The new normal: Risks and Opportunities

Numerous commentators are reporting on what the “new normal” will look like as a result of the coronavirus pandemic, and one thing is sure, things will not return to how they were in 2019. People and businesses are quickly adapting to new circumstances. Although many of these will revert to a pre-COVID-19 status, many more will either change back gradually over a long time or remain the new normal and move forward.

The positive approach is to treat the current predicament as an opportunity for improvement rather than treating adaptations as a temporary band-aid. We don’t know how long this crisis will last, and even if it ends this year, we have no way to tell if a new and more significant disaster will be waiting for us around the corner. Digital transformation is at the heart of change. There are many exceptions, as not all work can happen remotely. Still, if we perform everything we can remotely, it will offer a wide range of benefits on a broader scale and permanently change the working culture. Unfortunately, this does pose a significant risk for businesses that depend on office worker footfall.

The “work from home” culture has come forward in leaps and bounds. Thinking about this as a more long-term solution, it has many things to offer in terms of personal and business benefits:

  • Large offices with 1000s of people – could be replaced with smaller offices if staff are working from home most of the time. Far less expenditure maintaining commercial premises. There is no need to have allocated desk space and settle for hot desks when people need to be in the office.
  • Daily travel based on 9:00 to 17:00 – can be replaced with journeys when there is a genuine need to be in the office, rather than standard office hours being a routine that has been around for a long time. Consequently, reducing stress on public transport at specific times of the day. Less travelling and improved quality of life for the workforce.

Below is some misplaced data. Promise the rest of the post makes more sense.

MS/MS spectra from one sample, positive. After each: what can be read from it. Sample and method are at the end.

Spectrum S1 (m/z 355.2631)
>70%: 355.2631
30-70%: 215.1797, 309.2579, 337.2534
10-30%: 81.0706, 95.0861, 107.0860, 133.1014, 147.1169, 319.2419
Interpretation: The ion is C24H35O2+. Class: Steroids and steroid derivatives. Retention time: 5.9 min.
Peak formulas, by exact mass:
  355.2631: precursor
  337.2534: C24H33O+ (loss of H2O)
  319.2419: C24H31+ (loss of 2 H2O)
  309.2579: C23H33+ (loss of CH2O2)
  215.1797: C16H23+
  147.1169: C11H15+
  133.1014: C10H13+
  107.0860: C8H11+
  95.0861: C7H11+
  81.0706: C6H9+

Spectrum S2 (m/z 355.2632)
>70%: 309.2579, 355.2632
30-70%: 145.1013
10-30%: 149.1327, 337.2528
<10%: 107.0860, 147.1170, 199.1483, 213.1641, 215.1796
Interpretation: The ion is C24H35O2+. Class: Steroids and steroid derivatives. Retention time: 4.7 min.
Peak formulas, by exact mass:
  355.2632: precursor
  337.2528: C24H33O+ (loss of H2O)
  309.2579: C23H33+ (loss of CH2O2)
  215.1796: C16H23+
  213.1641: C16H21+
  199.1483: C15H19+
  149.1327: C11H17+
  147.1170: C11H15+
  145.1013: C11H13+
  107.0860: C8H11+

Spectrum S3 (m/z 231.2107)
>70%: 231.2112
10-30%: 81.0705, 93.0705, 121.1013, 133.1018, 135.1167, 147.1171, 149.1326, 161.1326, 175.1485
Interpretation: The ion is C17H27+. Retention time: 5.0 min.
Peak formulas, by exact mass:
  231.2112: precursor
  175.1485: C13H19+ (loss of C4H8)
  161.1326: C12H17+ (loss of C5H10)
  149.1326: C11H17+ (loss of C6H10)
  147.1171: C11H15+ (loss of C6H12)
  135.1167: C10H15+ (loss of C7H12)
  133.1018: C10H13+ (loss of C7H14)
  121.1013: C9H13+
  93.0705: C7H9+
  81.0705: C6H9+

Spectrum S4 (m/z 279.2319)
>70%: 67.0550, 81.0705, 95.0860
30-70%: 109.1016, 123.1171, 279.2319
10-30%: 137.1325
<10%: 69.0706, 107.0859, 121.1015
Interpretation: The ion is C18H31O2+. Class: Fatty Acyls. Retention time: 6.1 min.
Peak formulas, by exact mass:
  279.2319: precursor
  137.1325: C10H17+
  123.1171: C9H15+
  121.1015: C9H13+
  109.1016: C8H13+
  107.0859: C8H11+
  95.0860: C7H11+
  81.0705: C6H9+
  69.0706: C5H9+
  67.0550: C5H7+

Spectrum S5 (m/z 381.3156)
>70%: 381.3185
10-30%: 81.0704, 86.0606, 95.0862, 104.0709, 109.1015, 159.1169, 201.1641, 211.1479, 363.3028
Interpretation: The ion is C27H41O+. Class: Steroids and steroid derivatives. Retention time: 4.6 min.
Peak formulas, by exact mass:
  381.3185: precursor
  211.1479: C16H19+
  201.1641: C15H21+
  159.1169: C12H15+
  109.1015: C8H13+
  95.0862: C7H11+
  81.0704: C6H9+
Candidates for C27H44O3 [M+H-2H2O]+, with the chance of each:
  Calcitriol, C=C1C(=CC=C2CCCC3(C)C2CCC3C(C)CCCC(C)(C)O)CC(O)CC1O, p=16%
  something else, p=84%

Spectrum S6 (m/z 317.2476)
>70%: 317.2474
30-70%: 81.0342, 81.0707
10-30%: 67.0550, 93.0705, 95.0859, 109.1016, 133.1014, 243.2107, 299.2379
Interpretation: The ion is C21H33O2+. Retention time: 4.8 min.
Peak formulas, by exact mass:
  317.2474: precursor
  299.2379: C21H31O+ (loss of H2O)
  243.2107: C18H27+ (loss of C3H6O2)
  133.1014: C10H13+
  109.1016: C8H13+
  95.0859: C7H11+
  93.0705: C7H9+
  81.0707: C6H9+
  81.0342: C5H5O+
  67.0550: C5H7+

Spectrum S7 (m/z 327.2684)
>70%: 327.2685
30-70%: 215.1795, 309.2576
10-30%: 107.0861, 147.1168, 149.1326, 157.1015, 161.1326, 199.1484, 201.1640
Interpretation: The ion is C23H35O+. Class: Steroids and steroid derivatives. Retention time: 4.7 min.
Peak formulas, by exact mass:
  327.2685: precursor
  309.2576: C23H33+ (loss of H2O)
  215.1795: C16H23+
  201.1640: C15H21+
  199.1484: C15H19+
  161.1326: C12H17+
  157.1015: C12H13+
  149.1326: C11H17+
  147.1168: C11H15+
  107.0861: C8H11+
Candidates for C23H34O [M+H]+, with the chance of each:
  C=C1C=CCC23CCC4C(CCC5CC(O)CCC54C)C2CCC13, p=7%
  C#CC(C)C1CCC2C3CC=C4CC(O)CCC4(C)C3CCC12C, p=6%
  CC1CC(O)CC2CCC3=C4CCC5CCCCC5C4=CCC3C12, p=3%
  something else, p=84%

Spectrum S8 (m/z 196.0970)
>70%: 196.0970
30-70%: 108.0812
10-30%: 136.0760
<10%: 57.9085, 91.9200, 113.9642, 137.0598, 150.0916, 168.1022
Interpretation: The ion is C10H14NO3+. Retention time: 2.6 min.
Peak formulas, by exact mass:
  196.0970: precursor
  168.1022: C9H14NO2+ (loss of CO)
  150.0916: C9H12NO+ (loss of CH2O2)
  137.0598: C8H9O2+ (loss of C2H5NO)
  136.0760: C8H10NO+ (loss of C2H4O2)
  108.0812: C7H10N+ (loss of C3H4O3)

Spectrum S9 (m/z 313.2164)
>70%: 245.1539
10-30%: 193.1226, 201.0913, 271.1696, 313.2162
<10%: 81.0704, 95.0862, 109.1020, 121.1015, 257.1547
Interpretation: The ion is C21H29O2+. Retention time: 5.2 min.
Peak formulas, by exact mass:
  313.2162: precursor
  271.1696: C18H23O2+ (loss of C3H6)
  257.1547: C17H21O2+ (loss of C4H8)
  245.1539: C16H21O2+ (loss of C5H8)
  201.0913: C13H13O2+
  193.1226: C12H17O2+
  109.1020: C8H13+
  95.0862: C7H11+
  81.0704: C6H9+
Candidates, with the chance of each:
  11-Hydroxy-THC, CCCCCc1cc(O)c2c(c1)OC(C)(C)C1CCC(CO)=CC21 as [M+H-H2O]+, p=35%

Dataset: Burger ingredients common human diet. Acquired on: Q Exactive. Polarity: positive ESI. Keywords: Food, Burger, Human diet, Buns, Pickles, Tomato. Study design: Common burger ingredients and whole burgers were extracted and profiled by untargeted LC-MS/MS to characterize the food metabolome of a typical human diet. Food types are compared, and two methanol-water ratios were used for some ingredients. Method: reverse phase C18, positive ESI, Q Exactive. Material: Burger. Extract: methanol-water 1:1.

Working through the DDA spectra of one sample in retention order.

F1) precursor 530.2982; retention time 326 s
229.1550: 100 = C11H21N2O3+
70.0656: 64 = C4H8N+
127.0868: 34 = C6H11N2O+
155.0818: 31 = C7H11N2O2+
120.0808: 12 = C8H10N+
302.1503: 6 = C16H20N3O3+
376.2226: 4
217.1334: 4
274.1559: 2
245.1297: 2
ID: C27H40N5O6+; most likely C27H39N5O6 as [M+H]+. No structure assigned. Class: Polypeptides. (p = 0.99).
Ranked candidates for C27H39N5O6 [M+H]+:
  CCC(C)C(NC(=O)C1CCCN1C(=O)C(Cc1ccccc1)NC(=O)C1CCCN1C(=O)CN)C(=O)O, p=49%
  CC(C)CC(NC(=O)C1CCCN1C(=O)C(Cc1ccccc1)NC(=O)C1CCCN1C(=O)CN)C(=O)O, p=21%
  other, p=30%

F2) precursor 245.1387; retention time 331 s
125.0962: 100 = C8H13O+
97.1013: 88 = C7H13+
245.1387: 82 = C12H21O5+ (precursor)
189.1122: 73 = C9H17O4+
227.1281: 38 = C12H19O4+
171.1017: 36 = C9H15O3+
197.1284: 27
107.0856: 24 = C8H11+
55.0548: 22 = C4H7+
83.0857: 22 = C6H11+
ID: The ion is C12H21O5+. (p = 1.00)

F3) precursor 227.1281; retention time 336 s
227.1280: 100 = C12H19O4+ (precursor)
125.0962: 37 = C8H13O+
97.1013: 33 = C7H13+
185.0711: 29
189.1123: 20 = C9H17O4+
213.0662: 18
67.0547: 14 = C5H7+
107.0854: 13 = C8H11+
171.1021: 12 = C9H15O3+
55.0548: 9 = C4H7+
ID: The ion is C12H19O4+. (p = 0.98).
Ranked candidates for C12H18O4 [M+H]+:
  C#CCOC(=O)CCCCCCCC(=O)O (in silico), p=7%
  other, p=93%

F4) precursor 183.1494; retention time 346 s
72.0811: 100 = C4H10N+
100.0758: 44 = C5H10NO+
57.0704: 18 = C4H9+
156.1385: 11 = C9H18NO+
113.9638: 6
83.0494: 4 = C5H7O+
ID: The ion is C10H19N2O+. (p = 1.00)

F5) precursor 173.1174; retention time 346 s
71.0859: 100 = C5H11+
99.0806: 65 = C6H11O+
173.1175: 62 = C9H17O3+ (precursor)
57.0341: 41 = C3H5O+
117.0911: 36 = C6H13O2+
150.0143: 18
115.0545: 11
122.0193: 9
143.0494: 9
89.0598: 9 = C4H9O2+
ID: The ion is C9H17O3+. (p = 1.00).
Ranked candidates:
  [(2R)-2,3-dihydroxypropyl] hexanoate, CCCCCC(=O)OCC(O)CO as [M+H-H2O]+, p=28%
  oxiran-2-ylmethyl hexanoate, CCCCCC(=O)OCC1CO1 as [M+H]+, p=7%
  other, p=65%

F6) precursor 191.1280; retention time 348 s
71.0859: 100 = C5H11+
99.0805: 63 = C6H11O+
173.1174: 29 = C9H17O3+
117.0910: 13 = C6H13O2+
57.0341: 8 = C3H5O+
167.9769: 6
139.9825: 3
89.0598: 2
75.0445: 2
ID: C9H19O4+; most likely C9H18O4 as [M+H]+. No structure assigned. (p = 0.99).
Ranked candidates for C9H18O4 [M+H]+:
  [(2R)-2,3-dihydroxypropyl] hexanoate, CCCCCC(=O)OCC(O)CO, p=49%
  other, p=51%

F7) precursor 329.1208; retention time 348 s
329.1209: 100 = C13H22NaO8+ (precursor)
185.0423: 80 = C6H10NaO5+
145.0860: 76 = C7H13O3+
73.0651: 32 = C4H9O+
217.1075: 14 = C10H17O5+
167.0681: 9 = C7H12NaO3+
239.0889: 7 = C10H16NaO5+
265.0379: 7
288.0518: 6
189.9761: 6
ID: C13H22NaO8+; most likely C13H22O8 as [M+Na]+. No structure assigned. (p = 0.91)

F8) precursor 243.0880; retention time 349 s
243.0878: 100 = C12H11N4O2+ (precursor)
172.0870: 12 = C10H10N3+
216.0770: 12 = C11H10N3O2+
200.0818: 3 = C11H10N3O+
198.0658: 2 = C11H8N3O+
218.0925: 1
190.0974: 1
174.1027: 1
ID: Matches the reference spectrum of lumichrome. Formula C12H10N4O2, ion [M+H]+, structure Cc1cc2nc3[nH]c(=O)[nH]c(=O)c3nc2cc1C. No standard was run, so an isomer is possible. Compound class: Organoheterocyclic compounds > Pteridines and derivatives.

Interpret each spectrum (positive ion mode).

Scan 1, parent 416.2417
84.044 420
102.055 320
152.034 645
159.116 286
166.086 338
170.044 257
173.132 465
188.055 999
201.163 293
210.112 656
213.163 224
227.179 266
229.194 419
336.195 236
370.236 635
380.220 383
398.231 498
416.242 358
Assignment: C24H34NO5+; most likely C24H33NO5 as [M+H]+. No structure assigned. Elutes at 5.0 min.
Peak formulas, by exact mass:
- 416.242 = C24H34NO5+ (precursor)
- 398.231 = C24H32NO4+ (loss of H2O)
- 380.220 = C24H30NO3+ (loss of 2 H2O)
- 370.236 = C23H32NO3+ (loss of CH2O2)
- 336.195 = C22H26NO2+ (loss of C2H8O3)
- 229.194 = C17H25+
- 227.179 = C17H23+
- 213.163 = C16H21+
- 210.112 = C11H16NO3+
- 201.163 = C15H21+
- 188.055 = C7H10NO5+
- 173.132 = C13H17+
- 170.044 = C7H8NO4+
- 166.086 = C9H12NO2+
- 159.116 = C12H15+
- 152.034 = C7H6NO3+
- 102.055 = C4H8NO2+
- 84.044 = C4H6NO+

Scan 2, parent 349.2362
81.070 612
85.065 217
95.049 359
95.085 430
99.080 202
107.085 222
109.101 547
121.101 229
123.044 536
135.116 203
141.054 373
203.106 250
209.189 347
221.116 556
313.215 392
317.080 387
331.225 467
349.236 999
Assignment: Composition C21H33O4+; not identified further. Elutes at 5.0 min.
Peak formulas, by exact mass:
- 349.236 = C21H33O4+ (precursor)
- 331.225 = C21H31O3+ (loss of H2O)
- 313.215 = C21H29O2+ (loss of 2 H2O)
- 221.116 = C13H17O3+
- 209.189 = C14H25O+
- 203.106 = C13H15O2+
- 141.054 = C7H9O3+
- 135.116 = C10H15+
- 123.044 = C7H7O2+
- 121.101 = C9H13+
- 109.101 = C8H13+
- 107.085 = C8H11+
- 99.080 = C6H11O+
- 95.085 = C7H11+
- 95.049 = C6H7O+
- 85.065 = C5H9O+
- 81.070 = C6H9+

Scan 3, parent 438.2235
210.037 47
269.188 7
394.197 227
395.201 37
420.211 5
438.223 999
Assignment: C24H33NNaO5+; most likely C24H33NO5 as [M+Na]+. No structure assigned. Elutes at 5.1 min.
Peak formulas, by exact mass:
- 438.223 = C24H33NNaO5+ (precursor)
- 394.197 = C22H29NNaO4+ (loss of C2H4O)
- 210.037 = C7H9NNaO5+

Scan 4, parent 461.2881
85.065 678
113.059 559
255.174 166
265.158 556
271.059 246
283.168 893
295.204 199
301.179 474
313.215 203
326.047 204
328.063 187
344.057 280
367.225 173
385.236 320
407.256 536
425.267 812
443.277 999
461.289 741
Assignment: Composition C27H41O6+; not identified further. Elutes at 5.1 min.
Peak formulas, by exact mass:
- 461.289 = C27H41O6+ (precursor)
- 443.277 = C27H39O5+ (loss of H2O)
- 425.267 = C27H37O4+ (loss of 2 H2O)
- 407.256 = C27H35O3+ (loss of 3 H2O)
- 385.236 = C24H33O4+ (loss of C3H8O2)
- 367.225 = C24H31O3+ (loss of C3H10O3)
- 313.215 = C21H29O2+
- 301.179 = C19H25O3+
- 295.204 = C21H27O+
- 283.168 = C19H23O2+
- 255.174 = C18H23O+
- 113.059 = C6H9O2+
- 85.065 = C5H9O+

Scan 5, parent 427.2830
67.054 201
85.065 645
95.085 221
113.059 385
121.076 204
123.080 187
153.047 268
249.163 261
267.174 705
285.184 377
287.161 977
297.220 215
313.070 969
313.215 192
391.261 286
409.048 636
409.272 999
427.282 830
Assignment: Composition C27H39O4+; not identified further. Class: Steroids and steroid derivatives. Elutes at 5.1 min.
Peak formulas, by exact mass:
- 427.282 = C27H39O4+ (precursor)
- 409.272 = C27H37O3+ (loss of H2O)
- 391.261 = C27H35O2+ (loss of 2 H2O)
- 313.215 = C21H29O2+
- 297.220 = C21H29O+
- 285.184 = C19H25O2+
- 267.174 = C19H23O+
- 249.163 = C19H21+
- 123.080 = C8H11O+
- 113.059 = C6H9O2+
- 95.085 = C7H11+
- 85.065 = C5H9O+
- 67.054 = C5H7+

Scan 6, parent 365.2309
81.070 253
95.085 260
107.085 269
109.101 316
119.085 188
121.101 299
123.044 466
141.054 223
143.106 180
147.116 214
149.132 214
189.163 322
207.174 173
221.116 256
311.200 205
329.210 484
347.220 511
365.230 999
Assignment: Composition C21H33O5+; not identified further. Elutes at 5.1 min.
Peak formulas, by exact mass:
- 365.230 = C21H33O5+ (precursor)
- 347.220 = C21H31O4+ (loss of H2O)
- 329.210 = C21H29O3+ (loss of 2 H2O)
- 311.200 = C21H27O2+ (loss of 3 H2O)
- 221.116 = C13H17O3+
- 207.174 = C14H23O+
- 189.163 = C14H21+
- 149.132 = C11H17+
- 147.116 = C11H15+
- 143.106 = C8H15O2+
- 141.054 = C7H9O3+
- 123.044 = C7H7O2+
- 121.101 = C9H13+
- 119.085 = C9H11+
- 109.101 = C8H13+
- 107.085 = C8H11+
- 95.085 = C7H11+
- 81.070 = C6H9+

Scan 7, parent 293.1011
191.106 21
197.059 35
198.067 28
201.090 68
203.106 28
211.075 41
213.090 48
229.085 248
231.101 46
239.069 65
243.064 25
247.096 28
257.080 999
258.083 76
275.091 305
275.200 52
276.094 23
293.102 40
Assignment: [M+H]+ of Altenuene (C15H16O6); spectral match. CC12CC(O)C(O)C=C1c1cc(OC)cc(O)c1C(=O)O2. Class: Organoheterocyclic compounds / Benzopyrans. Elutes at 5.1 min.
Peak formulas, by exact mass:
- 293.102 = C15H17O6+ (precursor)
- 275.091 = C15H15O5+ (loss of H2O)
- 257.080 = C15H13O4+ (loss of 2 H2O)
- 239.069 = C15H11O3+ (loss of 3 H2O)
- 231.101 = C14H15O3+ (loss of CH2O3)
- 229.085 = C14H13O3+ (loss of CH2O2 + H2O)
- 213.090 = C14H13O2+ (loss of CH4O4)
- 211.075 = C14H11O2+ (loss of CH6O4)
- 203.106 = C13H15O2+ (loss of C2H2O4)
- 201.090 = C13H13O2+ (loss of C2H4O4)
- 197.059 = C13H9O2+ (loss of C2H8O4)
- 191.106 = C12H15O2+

• Hotel accommodation – elimination of all the costs associated with travel and overnight accommodation required for face to face working. The cost difference between working 40 hours from home or a local office, and being away from family for up to 120 hours per week to deliver 40 hours of work is significant.

Most of this is the way it is because it started this way, and very few had the foresight or interest in making changes to their working culture. In response to the pandemic, businesses are making significant changes to adapt and stay in business. The critical question is, when this is over, is there a genuine business need to revert, and in many cases, the answer will be NO.

Permanent change to working culture can have significant long-term benefits to society, including:

  • Great long-term business and personal benefits
  • Reduce the stress on roads and public transport
  • Reduce the need to expand airports and build additional runways
  • Reduce the need to add additional lanes to major roads and motorways in favour of reallocating budgets towards the repair of existing damaged roads – includes avoiding the idea of switching motorway hard-shoulders into extra lanes

Unfortunately, there are wide-ranging risks to other businesses, such as cafes and restaurants, that depend on office worker footfall and commuting. Many chains and small businesses could quickly become unsustainable and close or need a subsidy to remain operational.